When she was 14, Adrienne Brodeur’s mother began having an affair with Ben, her husband’s best friend. While some teenagers might not learn about their parent’s infidelities for years, if ever, Ms. Brodeur was in on it from the get-go, not only aware of what was going on under her stepfather’s nose, but actually helping her mom to sneak out of the house and providing an alibi as the romance continued while Ms. Brodeur was in high school, college and beyond.
The tangled web of lies and their consequences, along with Ms. Brodeur’s examination of her complicated feelings about her actions, make for compelling reading in “Wild Game: My Mother, Her Lover And Me,” published last month by Houghton Mifflin.
That the story is true makes it hard to put down, and that much of the action takes place in Ms. Brodeur’s summer home in Orleans makes the story feel both outlandish and familiar. Also close to home, Ms. Brodeur’s stepfather is credited as being the founder of Plimoth Plantation, and his best friend Ben is a direct descendant of Mayflower passenger William Brewster.
Ms. Brodeur’s reaction to her mother’s affair, her willingness to help if it meant feeling closer to a mother who’d always been distant, is what makes the book relatable. Though I’m guessing most of us don’t have a parent who carried on a decade-long affair with a married man, lots of us might feel we have a family member we wish we were closer with.
In an attempt to conceive of a way to spend more time together, Ms. Brodeur’s mother, a gourmet chef and the author of a food column in the Boston Globe, and her lover, a lifelong hunter and outdoorsman, hatch a plan to collaborate on a cookbook whose name, a double entendre, serves as the title of the book.
The book follows Ms. Brodeur from age 14 almost to the present and deals with how the affair affects Ms. Brodeur’s mother and stepfather, Ben’s marriage, Ms. Brodeur’s relationship with her brother and even her own subsequent marriages. It’s up to readers to decide how they feel about the actions of the grownups in the story as well as Ms. Brodeur’s role in the drama, a role that had her not only making up excuses for her mother’s indiscretions but even coming up with a plan to foil a blackmail attempt by an opportunistic housekeeper.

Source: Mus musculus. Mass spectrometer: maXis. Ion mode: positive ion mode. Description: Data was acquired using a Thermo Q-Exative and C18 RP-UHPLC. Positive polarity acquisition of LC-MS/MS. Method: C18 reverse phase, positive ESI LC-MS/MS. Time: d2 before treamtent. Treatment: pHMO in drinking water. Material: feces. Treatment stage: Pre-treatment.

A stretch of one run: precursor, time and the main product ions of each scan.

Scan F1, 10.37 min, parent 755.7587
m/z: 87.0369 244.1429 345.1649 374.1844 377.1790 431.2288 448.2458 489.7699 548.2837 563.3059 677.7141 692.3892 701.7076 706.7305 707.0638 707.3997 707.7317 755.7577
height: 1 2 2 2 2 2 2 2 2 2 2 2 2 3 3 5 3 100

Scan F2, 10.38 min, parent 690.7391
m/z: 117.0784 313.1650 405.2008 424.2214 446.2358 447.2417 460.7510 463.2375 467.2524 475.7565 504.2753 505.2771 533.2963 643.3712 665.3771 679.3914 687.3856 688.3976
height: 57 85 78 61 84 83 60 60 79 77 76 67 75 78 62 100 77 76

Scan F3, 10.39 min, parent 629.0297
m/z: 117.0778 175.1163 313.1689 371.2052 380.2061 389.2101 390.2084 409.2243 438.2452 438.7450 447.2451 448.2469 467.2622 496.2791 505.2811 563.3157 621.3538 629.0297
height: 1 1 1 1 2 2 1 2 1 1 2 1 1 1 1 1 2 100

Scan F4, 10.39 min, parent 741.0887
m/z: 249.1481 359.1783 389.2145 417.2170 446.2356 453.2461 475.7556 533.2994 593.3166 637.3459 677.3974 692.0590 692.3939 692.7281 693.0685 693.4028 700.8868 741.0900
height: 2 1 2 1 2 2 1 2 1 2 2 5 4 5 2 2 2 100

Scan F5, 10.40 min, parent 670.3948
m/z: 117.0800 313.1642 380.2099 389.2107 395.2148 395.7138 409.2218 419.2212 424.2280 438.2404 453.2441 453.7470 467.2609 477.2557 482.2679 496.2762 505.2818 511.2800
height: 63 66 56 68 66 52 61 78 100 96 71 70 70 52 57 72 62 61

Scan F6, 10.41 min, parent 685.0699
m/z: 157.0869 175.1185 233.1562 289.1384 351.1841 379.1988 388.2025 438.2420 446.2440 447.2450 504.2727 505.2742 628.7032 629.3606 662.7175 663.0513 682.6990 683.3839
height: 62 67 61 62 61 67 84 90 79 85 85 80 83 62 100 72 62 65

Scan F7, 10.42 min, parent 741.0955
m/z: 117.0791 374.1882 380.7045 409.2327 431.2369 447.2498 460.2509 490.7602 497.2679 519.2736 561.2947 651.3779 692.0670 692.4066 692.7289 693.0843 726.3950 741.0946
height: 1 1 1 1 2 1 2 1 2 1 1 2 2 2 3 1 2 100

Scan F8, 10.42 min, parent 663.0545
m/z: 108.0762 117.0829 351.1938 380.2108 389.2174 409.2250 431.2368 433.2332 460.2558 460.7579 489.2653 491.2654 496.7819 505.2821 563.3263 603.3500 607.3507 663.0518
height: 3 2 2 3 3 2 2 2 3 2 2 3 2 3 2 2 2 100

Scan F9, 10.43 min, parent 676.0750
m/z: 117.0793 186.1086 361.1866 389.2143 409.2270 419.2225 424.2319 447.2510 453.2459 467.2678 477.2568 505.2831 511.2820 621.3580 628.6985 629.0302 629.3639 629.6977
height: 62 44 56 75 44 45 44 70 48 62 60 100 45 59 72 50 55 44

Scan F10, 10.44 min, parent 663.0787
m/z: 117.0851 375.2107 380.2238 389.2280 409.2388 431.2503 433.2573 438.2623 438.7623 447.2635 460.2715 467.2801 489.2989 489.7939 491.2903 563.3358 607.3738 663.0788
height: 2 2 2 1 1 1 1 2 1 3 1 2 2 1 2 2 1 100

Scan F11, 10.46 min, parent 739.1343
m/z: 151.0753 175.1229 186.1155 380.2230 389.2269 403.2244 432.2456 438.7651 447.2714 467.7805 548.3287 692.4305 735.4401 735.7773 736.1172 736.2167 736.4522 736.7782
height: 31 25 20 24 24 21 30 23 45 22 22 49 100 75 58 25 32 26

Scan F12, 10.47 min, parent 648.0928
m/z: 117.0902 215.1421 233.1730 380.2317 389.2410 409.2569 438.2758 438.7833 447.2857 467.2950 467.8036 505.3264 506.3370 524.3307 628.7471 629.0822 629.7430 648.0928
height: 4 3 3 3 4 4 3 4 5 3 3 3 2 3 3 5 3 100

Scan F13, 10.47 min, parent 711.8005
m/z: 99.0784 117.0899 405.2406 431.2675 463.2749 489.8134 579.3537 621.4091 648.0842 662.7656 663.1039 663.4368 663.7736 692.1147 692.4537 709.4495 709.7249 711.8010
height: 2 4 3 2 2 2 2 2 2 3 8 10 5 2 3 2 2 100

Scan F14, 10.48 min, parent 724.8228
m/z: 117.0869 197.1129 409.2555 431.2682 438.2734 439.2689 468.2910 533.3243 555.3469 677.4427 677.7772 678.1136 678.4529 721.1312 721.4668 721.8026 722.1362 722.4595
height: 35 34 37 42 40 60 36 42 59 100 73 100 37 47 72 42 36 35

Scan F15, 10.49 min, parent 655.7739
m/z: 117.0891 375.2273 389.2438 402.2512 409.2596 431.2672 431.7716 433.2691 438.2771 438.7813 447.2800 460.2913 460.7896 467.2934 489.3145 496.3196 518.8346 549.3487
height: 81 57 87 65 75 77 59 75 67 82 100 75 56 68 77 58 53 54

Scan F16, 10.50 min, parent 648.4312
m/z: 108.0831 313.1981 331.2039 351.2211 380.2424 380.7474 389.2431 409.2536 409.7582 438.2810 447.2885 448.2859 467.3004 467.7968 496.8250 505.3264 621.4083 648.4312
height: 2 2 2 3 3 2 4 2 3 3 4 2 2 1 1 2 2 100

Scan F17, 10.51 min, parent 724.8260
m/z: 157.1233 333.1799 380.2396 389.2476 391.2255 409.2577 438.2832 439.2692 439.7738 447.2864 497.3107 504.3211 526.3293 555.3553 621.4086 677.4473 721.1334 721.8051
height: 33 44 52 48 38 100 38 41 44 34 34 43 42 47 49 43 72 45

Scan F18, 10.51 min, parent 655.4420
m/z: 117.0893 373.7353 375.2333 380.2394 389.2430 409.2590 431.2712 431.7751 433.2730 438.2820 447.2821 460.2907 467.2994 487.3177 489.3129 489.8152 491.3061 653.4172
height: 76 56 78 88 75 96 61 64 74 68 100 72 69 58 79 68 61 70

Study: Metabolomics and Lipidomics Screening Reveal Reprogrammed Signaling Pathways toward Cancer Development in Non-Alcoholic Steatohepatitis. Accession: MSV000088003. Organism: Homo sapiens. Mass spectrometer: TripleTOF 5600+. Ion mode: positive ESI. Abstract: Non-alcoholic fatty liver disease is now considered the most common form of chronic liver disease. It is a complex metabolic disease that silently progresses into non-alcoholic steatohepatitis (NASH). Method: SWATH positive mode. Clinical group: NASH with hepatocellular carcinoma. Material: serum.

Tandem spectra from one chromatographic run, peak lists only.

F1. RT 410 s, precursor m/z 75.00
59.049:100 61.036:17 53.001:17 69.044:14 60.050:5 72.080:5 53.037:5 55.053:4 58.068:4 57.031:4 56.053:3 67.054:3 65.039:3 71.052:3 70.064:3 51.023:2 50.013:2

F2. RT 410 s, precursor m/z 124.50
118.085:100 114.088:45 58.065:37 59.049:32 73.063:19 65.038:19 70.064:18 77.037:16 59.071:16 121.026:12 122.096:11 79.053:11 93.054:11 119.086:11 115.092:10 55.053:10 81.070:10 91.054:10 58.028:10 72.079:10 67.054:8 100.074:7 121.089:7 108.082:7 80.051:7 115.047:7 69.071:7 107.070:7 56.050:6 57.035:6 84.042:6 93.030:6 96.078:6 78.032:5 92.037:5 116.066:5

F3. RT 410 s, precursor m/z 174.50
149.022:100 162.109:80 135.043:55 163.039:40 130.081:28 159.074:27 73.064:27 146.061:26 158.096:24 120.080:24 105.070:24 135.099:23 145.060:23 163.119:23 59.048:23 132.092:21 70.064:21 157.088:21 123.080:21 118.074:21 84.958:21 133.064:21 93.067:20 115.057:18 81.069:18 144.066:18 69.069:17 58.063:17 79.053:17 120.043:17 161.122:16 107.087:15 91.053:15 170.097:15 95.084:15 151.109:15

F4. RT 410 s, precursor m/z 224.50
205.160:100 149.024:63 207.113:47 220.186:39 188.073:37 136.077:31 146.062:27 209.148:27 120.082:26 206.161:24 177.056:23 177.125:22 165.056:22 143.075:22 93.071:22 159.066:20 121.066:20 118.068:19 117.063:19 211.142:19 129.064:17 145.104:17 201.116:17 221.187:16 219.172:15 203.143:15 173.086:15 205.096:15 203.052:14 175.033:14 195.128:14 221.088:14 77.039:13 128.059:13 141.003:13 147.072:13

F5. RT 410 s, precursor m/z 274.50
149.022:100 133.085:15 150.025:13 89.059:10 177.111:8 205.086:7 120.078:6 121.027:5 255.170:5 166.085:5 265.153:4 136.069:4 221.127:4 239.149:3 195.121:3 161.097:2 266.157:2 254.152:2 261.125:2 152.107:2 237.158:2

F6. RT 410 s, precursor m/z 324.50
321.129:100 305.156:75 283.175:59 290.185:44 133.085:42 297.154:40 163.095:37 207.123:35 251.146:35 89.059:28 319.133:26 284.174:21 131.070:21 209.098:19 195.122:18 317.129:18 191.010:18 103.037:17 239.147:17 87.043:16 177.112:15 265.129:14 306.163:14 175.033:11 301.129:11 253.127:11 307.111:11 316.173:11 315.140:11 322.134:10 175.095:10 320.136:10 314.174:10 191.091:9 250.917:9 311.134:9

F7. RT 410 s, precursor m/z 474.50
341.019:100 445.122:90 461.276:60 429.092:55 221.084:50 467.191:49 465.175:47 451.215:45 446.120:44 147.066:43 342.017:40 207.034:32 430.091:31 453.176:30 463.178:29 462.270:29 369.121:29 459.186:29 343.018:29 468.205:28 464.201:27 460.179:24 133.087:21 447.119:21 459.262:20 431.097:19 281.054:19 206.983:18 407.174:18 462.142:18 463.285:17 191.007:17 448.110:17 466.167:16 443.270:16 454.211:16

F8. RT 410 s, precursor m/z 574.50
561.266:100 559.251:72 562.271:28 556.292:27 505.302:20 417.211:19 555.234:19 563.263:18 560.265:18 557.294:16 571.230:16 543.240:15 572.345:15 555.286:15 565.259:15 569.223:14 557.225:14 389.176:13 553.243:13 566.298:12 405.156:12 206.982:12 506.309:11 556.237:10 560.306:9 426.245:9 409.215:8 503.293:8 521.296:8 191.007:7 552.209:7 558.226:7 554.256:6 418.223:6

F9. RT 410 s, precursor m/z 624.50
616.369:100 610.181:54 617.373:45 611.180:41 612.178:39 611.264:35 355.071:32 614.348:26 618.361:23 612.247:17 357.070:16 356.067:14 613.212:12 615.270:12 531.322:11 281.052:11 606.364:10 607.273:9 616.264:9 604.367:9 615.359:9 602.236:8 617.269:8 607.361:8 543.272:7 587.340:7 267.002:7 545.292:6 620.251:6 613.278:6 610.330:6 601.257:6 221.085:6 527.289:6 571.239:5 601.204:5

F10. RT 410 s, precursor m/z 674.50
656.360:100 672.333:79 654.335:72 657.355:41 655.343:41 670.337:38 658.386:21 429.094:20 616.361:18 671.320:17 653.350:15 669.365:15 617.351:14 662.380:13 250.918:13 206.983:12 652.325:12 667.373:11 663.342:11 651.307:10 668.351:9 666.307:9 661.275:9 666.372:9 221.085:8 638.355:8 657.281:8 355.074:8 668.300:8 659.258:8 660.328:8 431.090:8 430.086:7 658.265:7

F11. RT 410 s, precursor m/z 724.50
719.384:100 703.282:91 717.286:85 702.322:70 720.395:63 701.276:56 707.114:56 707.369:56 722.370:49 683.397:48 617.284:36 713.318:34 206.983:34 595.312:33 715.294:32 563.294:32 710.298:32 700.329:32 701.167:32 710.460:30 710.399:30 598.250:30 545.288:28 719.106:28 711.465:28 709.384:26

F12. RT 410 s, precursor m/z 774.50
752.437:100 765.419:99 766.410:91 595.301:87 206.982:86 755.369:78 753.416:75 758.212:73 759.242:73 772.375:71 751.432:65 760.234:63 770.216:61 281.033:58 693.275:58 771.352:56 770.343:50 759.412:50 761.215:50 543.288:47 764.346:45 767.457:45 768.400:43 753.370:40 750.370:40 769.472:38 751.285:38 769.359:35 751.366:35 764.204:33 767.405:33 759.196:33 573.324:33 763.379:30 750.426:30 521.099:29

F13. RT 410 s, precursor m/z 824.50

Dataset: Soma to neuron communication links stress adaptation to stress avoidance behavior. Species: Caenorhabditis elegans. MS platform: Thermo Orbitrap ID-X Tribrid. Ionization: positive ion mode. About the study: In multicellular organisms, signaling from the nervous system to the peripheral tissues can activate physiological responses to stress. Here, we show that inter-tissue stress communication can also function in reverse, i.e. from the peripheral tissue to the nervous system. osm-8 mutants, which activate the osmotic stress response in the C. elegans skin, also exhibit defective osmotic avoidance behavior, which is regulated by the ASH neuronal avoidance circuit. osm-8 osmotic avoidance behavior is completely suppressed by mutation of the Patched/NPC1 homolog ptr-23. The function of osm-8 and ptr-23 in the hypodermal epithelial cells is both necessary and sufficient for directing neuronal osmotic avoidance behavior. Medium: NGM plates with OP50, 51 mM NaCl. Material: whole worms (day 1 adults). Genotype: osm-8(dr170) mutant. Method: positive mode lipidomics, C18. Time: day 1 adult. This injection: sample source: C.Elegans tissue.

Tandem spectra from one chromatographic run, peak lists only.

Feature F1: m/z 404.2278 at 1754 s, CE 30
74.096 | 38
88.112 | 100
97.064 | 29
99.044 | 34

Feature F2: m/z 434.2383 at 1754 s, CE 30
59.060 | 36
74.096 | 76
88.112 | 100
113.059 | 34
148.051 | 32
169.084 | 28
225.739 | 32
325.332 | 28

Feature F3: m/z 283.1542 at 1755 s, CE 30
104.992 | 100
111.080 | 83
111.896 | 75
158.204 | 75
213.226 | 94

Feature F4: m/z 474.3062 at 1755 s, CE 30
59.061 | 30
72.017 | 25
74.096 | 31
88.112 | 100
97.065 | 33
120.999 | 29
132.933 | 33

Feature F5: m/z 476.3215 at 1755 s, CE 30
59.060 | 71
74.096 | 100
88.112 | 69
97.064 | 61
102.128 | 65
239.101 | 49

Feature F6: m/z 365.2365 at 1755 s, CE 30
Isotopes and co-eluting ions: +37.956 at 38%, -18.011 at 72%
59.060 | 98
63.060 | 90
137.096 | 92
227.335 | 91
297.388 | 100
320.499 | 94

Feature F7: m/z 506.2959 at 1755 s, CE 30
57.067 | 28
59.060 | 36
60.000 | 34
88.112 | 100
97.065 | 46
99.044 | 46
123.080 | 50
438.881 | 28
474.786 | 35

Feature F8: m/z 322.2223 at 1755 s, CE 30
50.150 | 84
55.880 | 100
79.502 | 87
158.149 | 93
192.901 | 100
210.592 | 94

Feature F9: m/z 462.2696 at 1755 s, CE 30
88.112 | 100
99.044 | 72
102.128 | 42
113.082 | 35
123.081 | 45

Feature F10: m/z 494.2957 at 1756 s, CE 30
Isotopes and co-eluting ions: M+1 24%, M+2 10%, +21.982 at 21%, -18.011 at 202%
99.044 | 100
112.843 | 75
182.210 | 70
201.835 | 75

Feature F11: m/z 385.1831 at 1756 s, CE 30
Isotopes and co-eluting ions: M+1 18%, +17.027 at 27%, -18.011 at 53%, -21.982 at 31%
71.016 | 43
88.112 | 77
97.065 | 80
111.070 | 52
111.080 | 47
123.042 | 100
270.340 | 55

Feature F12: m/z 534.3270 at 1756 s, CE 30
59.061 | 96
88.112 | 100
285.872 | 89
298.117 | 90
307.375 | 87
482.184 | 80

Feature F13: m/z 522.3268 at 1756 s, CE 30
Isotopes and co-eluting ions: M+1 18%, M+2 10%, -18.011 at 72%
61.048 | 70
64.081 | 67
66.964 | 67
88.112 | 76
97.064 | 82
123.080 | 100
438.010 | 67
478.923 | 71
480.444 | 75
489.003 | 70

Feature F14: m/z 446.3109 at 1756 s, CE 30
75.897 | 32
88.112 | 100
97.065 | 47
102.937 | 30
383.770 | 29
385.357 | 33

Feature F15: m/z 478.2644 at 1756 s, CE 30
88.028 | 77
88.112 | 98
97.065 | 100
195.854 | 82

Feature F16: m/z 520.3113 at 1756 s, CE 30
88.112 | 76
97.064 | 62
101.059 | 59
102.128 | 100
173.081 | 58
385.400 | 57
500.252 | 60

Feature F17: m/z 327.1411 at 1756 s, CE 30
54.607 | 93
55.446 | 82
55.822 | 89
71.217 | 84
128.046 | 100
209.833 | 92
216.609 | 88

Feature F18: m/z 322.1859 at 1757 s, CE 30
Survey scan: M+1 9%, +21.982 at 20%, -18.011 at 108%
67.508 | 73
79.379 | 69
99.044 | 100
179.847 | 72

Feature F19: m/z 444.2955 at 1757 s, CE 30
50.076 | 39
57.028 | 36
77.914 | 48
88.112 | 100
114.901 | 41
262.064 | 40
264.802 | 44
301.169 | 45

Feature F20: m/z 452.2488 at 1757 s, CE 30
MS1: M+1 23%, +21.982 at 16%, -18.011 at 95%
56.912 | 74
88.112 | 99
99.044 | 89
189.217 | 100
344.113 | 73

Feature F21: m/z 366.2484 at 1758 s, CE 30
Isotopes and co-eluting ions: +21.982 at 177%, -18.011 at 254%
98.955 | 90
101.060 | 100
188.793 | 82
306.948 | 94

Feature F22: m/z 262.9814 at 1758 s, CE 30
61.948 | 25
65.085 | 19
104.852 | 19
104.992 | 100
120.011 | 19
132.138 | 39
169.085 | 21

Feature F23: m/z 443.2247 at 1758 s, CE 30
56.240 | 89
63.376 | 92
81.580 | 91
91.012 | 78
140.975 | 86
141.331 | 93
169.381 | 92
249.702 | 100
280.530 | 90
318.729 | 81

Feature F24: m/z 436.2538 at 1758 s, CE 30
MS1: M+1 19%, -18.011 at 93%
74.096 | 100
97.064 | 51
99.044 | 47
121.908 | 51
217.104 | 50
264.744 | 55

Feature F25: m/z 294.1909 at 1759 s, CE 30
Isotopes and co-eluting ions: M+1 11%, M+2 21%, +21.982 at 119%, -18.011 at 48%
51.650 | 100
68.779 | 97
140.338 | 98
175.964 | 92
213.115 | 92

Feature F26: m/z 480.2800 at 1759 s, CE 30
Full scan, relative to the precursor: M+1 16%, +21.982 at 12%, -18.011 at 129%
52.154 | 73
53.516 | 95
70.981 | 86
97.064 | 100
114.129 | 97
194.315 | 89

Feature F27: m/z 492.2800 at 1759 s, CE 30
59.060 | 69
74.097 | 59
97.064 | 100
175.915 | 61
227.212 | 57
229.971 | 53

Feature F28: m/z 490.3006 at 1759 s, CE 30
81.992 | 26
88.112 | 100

While some express their staunch disapproval of the affair, Ms. Brodeur, at different times in the book, defends her mother’s actions, even when her mother repeatedly turns on her. Learning to forgive and to accept the limitations of others is one of the book’s themes.
Whichever side of the moral fence you fall on, no doubt everyone will agree that “Wild Game” is a fast and furious read with plenty to digest.
Ms. Brodeur, who still has a home on the Cape as well as family in Falmouth, will be at the Sandwich Public Library Tuesday, November 12, at 6:30 PM for a talk sponsored by Titcomb’s Bookshop, and at the Falmouth Public Library Wednesday, November 13, at 7 PM for a talk sponsored by Eight Cousins Books.
Both events are free and open to the public. Registration is requested for both events. For the November 12 event in Sandwich, register through the Titcomb’s website. For the November 13 event, call the Falmouth Public Library at 508-457-2555, extension 7; stop by the reference desk and register in person; or register at www.falmouthpubliclibrary.org.